US Catholics angry at contraception rule
US Catholics have strongly criticised a White House rule that would make Church-linked schools and hospitals give employees access to birth control.
Catholic League head Bill Donohue said it would be fought with lawsuits and "maybe even in the streets".
Under President Barack Obama's healthcare reform, employers must offer insurance that includes contraceptives.
A senior White House adviser said the president wanted to find a solution and was not targeting any religion.
"I'm less concerned about the messaging of this than finding a resolution that makes sense," White House adviser David Axelrod said.
"I think we need to lower our voices and get together."
The regulation - issued by Health Secretary Kathleen Sebelius as part of the new health care law - goes into effect more than a year from now.
Churches were given a waiver under the new law, but institutions like Catholic universities and hospitals are not exempt.'Coercion'
Key Catholic bishops have added their voices to the chorus of disapproval.
"Coercing religious ministries and citizens to pay directly for actions that violate their teaching is an unprecedented incursion into freedom of conscience," Archbishop Timothy Dolan of New York wrote in an editorial for the Wall Street Journal.
Dr Dolan was joined by bishops in Connecticut and Massachusetts in arguing that the rule infringed on Catholic religious belief by forcing institutions to pay for contraceptive drugs.
The US Conference of Catholic Bishops has asked Catholics to protest against the rule by writing to their members of Congress.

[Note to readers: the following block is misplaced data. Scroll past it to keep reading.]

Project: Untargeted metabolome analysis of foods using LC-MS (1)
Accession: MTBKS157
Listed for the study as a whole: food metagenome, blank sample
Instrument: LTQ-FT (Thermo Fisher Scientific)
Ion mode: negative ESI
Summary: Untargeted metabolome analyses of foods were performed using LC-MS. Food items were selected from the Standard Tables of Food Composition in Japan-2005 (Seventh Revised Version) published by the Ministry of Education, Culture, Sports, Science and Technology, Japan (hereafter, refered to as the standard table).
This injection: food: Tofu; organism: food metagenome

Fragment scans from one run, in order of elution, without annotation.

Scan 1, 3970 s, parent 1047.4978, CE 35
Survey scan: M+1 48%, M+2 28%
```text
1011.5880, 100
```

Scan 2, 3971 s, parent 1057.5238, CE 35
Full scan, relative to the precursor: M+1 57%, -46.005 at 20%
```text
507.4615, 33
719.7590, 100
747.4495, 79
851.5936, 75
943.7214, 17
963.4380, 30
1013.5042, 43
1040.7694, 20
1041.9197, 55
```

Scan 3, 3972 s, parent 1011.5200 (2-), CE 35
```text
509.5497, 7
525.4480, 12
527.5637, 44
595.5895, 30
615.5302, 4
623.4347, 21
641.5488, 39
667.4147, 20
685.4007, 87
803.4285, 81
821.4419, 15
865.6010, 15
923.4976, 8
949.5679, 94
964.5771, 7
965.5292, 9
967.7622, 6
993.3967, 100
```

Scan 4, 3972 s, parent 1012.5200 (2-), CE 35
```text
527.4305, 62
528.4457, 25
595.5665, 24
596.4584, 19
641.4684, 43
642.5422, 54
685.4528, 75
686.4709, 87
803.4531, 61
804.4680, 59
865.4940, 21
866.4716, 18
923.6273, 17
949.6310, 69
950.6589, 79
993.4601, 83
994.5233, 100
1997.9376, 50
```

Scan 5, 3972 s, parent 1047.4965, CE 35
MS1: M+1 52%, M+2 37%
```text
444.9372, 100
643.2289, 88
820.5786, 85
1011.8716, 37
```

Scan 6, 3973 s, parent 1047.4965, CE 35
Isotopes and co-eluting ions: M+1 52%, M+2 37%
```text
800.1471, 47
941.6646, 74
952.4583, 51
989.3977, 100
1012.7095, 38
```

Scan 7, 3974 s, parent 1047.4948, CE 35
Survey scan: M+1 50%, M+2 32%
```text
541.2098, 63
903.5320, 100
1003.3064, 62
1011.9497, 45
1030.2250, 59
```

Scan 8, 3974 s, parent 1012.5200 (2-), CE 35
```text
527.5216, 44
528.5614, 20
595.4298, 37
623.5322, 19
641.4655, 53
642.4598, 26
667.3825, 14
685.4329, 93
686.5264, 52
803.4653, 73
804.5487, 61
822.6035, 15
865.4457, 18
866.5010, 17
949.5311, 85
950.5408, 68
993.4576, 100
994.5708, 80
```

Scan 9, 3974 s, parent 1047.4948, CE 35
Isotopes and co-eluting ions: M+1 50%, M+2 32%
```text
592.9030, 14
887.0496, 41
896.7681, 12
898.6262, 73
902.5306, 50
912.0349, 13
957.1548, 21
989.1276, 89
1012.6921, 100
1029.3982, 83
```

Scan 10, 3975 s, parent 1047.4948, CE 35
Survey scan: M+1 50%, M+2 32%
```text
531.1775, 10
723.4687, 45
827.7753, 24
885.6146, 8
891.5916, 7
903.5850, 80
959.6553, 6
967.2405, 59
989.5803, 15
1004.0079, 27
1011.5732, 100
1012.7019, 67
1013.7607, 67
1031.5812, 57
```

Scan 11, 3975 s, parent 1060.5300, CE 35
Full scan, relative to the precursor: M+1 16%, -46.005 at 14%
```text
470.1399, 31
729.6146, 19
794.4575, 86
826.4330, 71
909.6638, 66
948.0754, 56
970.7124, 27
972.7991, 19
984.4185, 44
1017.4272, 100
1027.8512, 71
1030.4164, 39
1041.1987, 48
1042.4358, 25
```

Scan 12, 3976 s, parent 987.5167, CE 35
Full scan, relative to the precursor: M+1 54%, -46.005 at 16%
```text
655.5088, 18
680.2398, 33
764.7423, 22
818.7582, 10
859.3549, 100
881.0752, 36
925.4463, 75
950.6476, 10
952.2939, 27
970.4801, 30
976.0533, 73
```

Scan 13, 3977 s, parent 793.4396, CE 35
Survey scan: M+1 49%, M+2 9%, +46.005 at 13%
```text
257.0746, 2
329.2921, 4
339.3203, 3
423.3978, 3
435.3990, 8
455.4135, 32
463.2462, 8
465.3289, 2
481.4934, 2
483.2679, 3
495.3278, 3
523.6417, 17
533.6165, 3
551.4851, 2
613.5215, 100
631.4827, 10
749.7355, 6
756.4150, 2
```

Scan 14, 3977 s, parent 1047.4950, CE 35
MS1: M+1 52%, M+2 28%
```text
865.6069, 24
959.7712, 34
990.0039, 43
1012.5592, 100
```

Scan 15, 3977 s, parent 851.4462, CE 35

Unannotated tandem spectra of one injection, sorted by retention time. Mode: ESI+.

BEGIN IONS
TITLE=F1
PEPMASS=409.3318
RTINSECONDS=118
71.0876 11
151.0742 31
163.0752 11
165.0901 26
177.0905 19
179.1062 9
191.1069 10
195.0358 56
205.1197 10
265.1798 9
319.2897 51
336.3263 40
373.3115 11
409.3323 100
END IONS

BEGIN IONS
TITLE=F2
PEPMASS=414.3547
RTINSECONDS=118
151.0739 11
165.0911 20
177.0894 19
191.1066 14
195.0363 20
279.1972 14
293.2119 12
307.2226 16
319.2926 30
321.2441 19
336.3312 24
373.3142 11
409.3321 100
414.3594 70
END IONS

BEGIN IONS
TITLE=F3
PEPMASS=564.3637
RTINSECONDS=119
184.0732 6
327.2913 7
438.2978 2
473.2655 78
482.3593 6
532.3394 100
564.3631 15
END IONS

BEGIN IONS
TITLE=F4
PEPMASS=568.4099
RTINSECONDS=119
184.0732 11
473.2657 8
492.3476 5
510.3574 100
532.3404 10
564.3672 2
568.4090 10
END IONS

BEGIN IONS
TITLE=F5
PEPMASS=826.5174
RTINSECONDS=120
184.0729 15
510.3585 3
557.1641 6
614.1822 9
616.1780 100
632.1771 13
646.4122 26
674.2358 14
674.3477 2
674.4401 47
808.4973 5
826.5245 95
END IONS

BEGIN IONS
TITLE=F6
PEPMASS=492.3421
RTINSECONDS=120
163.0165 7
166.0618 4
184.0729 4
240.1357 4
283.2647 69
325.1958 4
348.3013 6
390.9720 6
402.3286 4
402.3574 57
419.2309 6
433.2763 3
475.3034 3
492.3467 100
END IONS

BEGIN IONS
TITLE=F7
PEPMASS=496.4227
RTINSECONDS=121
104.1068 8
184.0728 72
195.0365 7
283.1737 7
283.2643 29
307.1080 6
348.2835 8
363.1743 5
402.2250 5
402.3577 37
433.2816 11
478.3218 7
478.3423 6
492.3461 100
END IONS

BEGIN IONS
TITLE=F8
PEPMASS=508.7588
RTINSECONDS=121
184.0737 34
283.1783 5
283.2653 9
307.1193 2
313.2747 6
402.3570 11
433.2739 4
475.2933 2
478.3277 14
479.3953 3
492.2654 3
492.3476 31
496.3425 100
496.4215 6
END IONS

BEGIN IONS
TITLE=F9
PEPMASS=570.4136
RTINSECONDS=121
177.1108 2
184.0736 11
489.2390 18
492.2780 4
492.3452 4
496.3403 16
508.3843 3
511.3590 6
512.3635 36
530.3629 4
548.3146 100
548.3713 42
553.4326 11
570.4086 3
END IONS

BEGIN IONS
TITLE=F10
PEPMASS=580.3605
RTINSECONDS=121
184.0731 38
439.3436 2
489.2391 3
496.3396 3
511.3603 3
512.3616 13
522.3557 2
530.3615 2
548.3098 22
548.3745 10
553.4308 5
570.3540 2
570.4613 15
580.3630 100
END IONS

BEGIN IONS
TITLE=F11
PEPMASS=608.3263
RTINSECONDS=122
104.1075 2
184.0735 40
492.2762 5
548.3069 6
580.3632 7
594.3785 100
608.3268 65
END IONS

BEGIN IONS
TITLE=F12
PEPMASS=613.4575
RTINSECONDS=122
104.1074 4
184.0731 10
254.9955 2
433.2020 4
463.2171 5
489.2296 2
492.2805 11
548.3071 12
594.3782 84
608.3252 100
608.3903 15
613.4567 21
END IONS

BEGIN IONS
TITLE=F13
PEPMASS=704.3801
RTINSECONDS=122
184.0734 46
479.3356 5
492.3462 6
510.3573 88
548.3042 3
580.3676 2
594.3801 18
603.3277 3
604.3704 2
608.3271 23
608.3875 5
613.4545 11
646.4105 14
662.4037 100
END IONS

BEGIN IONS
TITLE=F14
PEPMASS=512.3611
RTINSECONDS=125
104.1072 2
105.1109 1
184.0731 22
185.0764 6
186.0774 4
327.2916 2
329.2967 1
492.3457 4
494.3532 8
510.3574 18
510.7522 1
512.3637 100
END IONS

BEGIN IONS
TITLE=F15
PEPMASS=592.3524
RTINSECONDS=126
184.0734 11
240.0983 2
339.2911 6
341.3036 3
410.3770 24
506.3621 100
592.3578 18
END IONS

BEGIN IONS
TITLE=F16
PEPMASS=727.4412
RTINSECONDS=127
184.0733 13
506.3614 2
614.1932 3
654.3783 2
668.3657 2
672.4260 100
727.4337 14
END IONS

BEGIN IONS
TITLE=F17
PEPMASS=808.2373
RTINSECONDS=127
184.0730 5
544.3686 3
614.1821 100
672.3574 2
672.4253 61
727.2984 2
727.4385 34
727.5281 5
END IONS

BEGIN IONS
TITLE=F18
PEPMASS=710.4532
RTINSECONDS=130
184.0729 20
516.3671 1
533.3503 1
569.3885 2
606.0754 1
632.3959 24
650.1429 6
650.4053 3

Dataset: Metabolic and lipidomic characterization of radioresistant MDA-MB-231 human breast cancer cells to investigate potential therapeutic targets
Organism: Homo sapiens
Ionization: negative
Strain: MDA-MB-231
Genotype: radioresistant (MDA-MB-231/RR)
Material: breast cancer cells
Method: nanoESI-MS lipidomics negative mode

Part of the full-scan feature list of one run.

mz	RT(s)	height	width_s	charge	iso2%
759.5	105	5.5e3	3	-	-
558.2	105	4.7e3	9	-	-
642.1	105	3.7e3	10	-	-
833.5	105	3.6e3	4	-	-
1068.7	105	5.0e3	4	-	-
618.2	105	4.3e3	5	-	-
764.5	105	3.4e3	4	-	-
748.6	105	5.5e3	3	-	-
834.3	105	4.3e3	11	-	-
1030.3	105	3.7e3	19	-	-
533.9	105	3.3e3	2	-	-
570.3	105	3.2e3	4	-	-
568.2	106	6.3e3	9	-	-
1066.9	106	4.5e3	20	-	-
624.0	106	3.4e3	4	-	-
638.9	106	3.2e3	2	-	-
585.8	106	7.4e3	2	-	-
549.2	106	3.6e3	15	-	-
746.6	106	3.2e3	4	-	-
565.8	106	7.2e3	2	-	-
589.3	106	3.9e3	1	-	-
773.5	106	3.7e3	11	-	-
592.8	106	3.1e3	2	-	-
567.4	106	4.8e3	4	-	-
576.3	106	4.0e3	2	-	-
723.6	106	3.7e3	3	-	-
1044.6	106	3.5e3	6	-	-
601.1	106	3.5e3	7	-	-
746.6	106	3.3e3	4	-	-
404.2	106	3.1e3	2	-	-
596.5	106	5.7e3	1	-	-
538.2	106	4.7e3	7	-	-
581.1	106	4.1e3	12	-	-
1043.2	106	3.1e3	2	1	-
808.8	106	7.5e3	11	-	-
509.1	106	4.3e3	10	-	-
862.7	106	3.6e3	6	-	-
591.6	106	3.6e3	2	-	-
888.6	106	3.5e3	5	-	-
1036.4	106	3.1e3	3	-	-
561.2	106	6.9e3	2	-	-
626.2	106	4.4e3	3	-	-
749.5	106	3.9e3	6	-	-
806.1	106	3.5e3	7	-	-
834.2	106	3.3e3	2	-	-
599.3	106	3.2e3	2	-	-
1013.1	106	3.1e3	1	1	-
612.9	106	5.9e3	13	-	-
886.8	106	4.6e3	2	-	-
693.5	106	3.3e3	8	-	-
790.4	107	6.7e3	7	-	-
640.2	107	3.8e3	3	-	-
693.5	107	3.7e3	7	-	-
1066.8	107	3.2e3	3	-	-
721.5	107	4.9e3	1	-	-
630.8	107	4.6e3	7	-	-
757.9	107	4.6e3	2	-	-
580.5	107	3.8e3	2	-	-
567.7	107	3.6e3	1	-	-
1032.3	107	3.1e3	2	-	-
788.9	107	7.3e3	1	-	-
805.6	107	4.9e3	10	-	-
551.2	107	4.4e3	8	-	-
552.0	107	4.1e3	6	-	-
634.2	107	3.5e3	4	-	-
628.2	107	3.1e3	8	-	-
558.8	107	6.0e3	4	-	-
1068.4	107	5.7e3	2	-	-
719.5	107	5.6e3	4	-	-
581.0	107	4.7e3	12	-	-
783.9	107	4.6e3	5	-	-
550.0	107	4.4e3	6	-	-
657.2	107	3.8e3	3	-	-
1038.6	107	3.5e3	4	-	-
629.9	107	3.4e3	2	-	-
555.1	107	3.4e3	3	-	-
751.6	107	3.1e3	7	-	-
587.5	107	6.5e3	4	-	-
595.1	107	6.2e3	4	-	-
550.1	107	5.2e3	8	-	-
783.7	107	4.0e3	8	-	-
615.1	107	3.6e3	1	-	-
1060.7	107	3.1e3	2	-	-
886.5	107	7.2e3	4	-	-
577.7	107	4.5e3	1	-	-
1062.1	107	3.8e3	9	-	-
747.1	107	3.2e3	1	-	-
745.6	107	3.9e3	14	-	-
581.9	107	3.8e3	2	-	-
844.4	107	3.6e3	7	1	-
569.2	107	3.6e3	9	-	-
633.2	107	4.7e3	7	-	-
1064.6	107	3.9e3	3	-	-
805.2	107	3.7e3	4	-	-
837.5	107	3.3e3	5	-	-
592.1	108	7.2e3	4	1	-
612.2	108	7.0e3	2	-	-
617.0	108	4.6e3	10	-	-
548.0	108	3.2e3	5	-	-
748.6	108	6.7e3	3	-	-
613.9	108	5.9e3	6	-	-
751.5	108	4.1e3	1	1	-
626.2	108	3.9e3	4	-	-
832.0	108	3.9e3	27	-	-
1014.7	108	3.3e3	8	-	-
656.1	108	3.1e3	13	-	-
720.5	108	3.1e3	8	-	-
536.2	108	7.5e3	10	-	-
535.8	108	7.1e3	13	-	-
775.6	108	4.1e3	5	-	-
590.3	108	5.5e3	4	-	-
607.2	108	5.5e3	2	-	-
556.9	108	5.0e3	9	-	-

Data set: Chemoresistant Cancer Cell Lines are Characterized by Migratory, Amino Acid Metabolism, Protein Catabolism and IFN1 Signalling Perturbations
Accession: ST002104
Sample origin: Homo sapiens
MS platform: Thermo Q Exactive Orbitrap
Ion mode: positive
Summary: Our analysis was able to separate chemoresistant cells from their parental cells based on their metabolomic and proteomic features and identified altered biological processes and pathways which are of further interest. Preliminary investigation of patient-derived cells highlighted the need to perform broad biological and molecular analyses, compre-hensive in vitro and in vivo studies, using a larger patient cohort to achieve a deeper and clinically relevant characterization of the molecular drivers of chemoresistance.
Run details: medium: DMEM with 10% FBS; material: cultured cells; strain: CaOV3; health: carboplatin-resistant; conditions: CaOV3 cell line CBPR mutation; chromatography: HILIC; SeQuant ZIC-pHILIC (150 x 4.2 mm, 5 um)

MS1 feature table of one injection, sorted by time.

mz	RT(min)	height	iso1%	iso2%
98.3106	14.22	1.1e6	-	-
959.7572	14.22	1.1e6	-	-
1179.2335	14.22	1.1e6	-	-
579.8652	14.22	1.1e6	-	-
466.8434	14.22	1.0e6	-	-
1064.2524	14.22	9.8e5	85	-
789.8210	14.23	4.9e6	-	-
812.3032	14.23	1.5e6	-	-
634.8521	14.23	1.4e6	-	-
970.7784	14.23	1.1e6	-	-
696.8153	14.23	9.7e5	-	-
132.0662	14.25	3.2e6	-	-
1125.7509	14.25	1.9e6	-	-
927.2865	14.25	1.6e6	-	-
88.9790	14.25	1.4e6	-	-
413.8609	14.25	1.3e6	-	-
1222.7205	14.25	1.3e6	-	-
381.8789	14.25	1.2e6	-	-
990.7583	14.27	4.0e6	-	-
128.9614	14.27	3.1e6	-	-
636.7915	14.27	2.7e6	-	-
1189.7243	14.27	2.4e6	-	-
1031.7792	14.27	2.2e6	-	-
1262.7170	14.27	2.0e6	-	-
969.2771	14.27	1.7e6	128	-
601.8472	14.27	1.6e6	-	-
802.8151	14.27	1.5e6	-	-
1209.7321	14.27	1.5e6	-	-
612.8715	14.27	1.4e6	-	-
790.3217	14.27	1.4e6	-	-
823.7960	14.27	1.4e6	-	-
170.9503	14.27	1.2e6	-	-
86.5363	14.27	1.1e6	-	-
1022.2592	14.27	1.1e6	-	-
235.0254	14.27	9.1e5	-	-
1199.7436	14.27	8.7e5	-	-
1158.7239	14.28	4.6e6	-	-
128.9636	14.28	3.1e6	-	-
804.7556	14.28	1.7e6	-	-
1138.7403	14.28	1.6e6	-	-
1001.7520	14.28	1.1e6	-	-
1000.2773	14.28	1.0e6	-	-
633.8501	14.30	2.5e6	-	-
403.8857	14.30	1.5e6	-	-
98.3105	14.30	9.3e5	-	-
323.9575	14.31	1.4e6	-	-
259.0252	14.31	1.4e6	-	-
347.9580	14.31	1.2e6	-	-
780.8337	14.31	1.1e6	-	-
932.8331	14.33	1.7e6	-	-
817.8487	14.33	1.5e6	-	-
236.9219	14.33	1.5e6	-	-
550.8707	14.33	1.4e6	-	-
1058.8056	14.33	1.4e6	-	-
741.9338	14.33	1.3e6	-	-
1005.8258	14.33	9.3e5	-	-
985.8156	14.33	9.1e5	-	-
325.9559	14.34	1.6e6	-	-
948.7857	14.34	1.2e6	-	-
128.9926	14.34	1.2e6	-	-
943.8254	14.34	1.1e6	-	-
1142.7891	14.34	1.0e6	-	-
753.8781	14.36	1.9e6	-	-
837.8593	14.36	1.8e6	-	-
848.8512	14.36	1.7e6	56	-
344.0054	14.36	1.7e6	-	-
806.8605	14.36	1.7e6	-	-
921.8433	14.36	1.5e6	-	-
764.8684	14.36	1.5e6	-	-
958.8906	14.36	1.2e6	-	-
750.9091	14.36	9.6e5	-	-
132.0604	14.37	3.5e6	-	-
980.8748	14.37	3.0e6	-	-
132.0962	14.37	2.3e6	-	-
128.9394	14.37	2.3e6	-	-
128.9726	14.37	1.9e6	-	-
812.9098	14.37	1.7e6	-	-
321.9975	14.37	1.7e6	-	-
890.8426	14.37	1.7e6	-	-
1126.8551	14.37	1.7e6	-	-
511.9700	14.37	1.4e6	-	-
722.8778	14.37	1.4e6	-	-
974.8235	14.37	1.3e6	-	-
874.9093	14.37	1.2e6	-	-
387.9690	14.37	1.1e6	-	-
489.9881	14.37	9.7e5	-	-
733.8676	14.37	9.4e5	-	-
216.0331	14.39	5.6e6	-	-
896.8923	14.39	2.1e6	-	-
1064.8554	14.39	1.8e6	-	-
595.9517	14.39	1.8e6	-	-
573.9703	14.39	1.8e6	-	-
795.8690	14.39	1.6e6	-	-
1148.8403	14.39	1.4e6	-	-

Letters from the leadership condemning the policy were reportedly read in churches across the US during services on 29 January.
Former Massachusetts Governor Mitt Romney, who is running for the Republican nomination for president, has also come out publicly against the policy.
On the stump in Colorado, ahead of caucuses there on Tuesday, he described the policy as a "violation of conscience". Earlier, he urged his followers on Twitter to add their names to a petition against the rule.
"The Obama administration is at it again," Mr Romney wrote in the introduction to the petition. "They are now using Obamacare to impose a secular vision on Americans who believe that they should not have their religious freedom taken away."
The rule does not affect existing conscience clauses for doctors.
The US health secretary, who announced the decision last month, defended it in an editorial in USA Today on Sunday.
"This is not an easy issue," Ms Sebelius wrote, adding: "We are working to strike the right balance between respecting religious beliefs and increasing women's access to critical preventive health services."
When asked about the new rule, White House Press Secretary Jay Carney told reporters on Monday that "those institutions where women of all faiths, many faiths work need to have the same kind of coverage that all other American women have".
A recent poll suggested that 52% of American Catholics believe religiously affiliated colleges and hospitals should have to provide coverage that includes contraception.